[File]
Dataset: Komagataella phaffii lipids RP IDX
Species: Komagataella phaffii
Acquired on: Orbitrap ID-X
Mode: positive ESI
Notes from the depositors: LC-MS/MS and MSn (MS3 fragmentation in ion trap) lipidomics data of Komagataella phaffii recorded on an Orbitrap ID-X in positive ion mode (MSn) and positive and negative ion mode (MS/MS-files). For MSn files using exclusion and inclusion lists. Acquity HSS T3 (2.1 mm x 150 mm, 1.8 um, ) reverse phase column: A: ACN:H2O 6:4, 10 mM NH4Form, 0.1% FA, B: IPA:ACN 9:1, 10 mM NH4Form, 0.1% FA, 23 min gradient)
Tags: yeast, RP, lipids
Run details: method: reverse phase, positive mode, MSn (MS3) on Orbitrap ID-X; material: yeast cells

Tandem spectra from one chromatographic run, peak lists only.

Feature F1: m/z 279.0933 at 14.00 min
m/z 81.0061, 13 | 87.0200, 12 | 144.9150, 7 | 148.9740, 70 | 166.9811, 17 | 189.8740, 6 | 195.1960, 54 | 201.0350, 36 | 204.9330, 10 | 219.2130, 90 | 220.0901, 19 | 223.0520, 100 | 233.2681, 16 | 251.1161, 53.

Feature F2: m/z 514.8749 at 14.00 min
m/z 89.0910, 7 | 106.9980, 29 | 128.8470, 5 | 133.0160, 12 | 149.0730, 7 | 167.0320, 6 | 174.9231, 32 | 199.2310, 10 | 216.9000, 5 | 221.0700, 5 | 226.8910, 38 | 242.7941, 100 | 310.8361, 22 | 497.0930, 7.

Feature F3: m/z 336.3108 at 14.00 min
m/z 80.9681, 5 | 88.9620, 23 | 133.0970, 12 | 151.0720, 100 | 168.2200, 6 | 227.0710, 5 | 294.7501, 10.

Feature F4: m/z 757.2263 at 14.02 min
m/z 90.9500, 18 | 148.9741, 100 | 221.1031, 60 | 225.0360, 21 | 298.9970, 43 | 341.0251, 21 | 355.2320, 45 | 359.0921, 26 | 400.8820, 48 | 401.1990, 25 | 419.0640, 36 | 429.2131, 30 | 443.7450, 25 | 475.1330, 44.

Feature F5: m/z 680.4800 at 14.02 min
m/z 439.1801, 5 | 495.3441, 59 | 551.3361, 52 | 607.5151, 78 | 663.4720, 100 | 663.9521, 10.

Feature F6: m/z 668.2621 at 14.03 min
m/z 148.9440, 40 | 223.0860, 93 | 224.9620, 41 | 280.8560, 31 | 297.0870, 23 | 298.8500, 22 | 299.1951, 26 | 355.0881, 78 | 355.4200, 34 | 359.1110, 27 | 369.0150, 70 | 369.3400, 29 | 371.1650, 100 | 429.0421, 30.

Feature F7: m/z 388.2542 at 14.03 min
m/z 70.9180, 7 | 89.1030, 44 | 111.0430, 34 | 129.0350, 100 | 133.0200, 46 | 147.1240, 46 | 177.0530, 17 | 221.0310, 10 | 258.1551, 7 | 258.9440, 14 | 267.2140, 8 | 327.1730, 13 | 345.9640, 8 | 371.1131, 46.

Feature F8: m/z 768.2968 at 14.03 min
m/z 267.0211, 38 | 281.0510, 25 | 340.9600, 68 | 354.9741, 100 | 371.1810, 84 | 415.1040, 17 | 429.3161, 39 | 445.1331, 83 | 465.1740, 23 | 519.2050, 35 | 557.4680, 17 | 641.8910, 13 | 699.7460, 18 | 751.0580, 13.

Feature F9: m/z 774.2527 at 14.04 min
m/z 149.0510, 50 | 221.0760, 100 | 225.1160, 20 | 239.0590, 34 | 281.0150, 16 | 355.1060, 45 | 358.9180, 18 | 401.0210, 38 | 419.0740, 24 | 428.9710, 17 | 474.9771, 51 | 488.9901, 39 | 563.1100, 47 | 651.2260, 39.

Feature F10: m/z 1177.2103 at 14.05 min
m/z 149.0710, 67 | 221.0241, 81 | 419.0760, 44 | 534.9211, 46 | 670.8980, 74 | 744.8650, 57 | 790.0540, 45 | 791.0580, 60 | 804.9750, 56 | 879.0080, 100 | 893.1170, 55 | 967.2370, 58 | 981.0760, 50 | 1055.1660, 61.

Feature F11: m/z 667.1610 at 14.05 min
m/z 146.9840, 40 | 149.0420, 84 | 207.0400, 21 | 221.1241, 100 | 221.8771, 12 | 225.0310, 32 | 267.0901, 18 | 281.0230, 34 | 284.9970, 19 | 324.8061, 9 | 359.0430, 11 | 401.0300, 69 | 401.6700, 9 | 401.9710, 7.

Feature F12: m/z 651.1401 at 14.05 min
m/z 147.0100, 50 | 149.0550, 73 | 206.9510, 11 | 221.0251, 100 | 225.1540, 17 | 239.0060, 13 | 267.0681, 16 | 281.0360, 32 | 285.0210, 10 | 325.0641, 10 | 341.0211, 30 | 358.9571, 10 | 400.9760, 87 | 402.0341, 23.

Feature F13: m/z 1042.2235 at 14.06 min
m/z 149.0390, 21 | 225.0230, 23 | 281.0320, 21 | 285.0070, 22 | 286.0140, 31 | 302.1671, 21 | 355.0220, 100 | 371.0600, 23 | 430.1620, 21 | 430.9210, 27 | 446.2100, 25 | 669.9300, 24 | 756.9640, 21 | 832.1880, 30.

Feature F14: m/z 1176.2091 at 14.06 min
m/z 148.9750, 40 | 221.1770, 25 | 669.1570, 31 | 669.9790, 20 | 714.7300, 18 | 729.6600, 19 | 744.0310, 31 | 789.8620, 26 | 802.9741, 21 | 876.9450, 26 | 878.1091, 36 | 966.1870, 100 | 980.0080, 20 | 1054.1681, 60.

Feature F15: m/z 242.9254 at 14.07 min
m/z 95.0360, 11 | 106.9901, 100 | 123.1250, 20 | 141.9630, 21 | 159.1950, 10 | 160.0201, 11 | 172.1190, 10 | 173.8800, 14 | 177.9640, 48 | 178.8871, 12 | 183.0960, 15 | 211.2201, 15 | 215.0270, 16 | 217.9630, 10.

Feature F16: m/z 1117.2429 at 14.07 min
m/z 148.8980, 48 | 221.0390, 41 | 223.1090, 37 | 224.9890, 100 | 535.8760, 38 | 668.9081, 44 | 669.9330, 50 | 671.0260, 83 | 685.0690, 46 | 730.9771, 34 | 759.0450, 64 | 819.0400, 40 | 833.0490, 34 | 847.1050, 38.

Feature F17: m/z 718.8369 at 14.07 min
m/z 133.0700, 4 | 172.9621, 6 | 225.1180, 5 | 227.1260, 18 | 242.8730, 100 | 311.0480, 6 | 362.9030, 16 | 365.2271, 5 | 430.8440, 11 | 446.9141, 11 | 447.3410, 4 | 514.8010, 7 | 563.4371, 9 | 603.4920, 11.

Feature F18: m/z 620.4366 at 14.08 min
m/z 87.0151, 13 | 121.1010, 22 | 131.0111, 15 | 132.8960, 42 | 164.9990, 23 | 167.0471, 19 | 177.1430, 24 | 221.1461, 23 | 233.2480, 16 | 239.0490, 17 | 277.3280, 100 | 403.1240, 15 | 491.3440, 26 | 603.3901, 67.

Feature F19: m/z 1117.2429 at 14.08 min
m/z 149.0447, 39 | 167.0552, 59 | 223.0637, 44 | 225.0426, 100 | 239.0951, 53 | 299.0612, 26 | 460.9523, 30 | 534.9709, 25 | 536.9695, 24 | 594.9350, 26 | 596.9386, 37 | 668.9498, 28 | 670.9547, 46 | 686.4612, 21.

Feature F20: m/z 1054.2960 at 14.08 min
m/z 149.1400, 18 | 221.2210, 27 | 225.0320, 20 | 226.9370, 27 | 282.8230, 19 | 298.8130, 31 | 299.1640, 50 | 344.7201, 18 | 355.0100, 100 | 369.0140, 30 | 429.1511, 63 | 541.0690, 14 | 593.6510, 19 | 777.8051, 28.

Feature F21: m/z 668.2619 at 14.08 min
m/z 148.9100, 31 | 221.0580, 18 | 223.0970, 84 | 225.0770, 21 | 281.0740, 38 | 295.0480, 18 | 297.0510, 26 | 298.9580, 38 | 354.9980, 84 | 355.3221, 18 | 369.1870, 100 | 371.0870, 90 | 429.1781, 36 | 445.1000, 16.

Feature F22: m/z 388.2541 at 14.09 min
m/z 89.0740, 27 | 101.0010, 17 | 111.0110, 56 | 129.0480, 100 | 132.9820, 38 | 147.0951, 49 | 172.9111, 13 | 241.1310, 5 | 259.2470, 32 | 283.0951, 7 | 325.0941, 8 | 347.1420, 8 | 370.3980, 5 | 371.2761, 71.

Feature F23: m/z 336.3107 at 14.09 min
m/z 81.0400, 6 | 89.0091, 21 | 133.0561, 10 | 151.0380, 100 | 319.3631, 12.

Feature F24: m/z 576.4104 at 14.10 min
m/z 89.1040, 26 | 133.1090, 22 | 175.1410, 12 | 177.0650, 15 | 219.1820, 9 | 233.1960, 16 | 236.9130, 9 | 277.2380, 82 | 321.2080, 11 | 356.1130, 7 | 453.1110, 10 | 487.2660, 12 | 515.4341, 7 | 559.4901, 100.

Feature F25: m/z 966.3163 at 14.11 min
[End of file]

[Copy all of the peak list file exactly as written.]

Dataset: Komagataella phaffii lipids RP IDX
Species: Komagataella phaffii
Acquired on: Orbitrap ID-X
Mode: positive ESI
Notes from the depositors: LC-MS/MS and MSn (MS3 fragmentation in ion trap) lipidomics data of Komagataella phaffii recorded on an Orbitrap ID-X in positive ion mode (MSn) and positive and negative ion mode (MS/MS-files). For MSn files using exclusion and inclusion lists. Acquity HSS T3 (2.1 mm x 150 mm, 1.8 um, ) reverse phase column: A: ACN:H2O 6:4, 10 mM NH4Form, 0.1% FA, B: IPA:ACN 9:1, 10 mM NH4Form, 0.1% FA, 23 min gradient)
Tags: yeast, RP, lipids
Run details: method: reverse phase, positive mode, MSn (MS3) on Orbitrap ID-X; material: yeast cells

Tandem spectra from one chromatographic run, peak lists only.

Feature F1: m/z 279.0933 at 14.00 min
m/z 81.0061, 13 | 87.0200, 12 | 144.9150, 7 | 148.9740, 70 | 166.9811, 17 | 189.8740, 6 | 195.1960, 54 | 201.0350, 36 | 204.9330, 10 | 219.2130, 90 | 220.0901, 19 | 223.0520, 100 | 233.2681, 16 | 251.1161, 53.

Feature F2: m/z 514.8749 at 14.00 min
m/z 89.0910, 7 | 106.9980, 29 | 128.8470, 5 | 133.0160, 12 | 149.0730, 7 | 167.0320, 6 | 174.9231, 32 | 199.2310, 10 | 216.9000, 5 | 221.0700, 5 | 226.8910, 38 | 242.7941, 100 | 310.8361, 22 | 497.0930, 7.

Feature F3: m/z 336.3108 at 14.00 min
m/z 80.9681, 5 | 88.9620, 23 | 133.0970, 12 | 151.0720, 100 | 168.2200, 6 | 227.0710, 5 | 294.7501, 10.

Feature F4: m/z 757.2263 at 14.02 min
m/z 90.9500, 18 | 148.9741, 100 | 221.1031, 60 | 225.0360, 21 | 298.9970, 43 | 341.0251, 21 | 355.2320, 45 | 359.0921, 26 | 400.8820, 48 | 401.1990, 25 | 419.0640, 36 | 429.2131, 30 | 443.7450, 25 | 475.1330, 44.

Feature F5: m/z 680.4800 at 14.02 min
m/z 439.1801, 5 | 495.3441, 59 | 551.3361, 52 | 607.5151, 78 | 663.4720, 100 | 663.9521, 10.

Feature F6: m/z 668.2621 at 14.03 min
m/z 148.9440, 40 | 223.0860, 93 | 224.9620, 41 | 280.8560, 31 | 297.0870, 23 | 298.8500, 22 | 299.1951, 26 | 355.0881, 78 | 355.4200, 34 | 359.1110, 27 | 369.0150, 70 | 369.3400, 29 | 371.1650, 100 | 429.0421, 30.

Feature F7: m/z 388.2542 at 14.03 min
m/z 70.9180, 7 | 89.1030, 44 | 111.0430, 34 | 129.0350, 100 | 133.0200, 46 | 147.1240, 46 | 177.0530, 17 | 221.0310, 10 | 258.1551, 7 | 258.9440, 14 | 267.2140, 8 | 327.1730, 13 | 345.9640, 8 | 371.1131, 46.

Feature F8: m/z 768.2968 at 14.03 min
m/z 267.0211, 38 | 281.0510, 25 | 340.9600, 68 | 354.9741, 100 | 371.1810, 84 | 415.1040, 17 | 429.3161, 39 | 445.1331, 83 | 465.1740, 23 | 519.2050, 35 | 557.4680, 17 | 641.8910, 13 | 699.7460, 18 | 751.0580, 13.

Feature F9: m/z 774.2527 at 14.04 min
m/z 149.0510, 50 | 221.0760, 100 | 225.1160, 20 | 239.0590, 34 | 281.0150, 16 | 355.1060, 45 | 358.9180, 18 | 401.0210, 38 | 419.0740, 24 | 428.9710, 17 | 474.9771, 51 | 488.9901, 39 | 563.1100, 47 | 651.2260, 39.

Feature F10: m/z 1177.2103 at 14.05 min
m/z 149.0710, 67 | 221.0241, 81 | 419.0760, 44 | 534.9211, 46 | 670.8980, 74 | 744.8650, 57 | 790.0540, 45 | 791.0580, 60 | 804.9750, 56 | 879.0080, 100 | 893.1170, 55 | 967.2370, 58 | 981.0760, 50 | 1055.1660, 61.

Feature F11: m/z 667.1610 at 14.05 min
m/z 146.9840, 40 | 149.0420, 84 | 207.0400, 21 | 221.1241, 100 | 221.8771, 12 | 225.0310, 32 | 267.0901, 18 | 281.0230, 34 | 284.9970, 19 | 324.8061, 9 | 359.0430, 11 | 401.0300, 69 | 401.6700, 9 | 401.9710, 7.

Feature F12: m/z 651.1401 at 14.05 min
m/z 147.0100, 50 | 149.0550, 73 | 206.9510, 11 | 221.0251, 100 | 225.1540, 17 | 239.0060, 13 | 267.0681, 16 | 281.0360, 32 | 285.0210, 10 | 325.0641, 10 | 341.0211, 30 | 358.9571, 10 | 400.9760, 87 | 402.0341, 23.

Feature F13: m/z 1042.2235 at 14.06 min
m/z 149.0390, 21 | 225.0230, 23 | 281.0320, 21 | 285.0070, 22 | 286.0140, 31 | 302.1671, 21 | 355.0220, 100 | 371.0600, 23 | 430.1620, 21 | 430.9210, 27 | 446.2100, 25 | 669.9300, 24 | 756.9640, 21 | 832.1880, 30.

Feature F14: m/z 1176.2091 at 14.06 min
m/z 148.9750, 40 | 221.1770, 25 | 669.1570, 31 | 669.9790, 20 | 714.7300, 18 | 729.6600, 19 | 744.0310, 31 | 789.8620, 26 | 802.9741, 21 | 876.9450, 26 | 878.1091, 36 | 966.1870, 100 | 980.0080, 20 | 1054.1681, 60.

Feature F15: m/z 242.9254 at 14.07 min
m/z 95.0360, 11 | 106.9901, 100 | 123.1250, 20 | 141.9630, 21 | 159.1950, 10 | 160.0201, 11 | 172.1190, 10 | 173.8800, 14 | 177.9640, 48 | 178.8871, 12 | 183.0960, 15 | 211.2201, 15 | 215.0270, 16 | 217.9630, 10.

Feature F16: m/z 1117.2429 at 14.07 min
m/z 148.8980, 48 | 221.0390, 41 | 223.1090, 37 | 224.9890, 100 | 535.8760, 38 | 668.9081, 44 | 669.9330, 50 | 671.0260, 83 | 685.0690, 46 | 730.9771, 34 | 759.0450, 64 | 819.0400, 40 | 833.0490, 34 | 847.1050, 38.

Feature F17: m/z 718.8369 at 14.07 min
m/z 133.0700, 4 | 172.9621, 6 | 225.1180, 5 | 227.1260, 18 | 242.8730, 100 | 311.0480, 6 | 362.9030, 16 | 365.2271, 5 | 430.8440, 11 | 446.9141, 11 | 447.3410, 4 | 514.8010, 7 | 563.4371, 9 | 603.4920, 11.

Feature F18: m/z 620.4366 at 14.08 min
m/z 87.0151, 13 | 121.1010, 22 | 131.0111, 15 | 132.8960, 42 | 164.9990, 23 | 167.0471, 19 | 177.1430, 24 | 221.1461, 23 | 233.2480, 16 | 239.0490, 17 | 277.3280, 100 | 403.1240, 15 | 491.3440, 26 | 603.3901, 67.

Feature F19: m/z 1117.2429 at 14.08 min
m/z 149.0447, 39 | 167.0552, 59 | 223.0637, 44 | 225.0426, 100 | 239.0951, 53 | 299.0612, 26 | 460.9523, 30 | 534.9709, 25 | 536.9695, 24 | 594.9350, 26 | 596.9386, 37 | 668.9498, 28 | 670.9547, 46 | 686.4612, 21.

Feature F20: m/z 1054.2960 at 14.08 min
m/z 149.1400, 18 | 221.2210, 27 | 225.0320, 20 | 226.9370, 27 | 282.8230, 19 | 298.8130, 31 | 299.1640, 50 | 344.7201, 18 | 355.0100, 100 | 369.0140, 30 | 429.1511, 63 | 541.0690, 14 | 593.6510, 19 | 777.8051, 28.

Feature F21: m/z 668.2619 at 14.08 min
m/z 148.9100, 31 | 221.0580, 18 | 223.0970, 84 | 225.0770, 21 | 281.0740, 38 | 295.0480, 18 | 297.0510, 26 | 298.9580, 38 | 354.9980, 84 | 355.3221, 18 | 369.1870, 100 | 371.0870, 90 | 429.1781, 36 | 445.1000, 16.

Feature F22: m/z 388.2541 at 14.09 min
m/z 89.0740, 27 | 101.0010, 17 | 111.0110, 56 | 129.0480, 100 | 132.9820, 38 | 147.0951, 49 | 172.9111, 13 | 241.1310, 5 | 259.2470, 32 | 283.0951, 7 | 325.0941, 8 | 347.1420, 8 | 370.3980, 5 | 371.2761, 71.

Feature F23: m/z 336.3107 at 14.09 min
m/z 81.0400, 6 | 89.0091, 21 | 133.0561, 10 | 151.0380, 100 | 319.3631, 12.

Feature F24: m/z 576.4104 at 14.10 min
m/z 89.1040, 26 | 133.1090, 22 | 175.1410, 12 | 177.0650, 15 | 219.1820, 9 | 233.1960, 16 | 236.9130, 9 | 277.2380, 82 | 321.2080, 11 | 356.1130, 7 | 453.1110, 10 | 487.2660, 12 | 515.4341, 7 | 559.4901, 100.

Feature F25: m/z 966.3163 at 14.11 min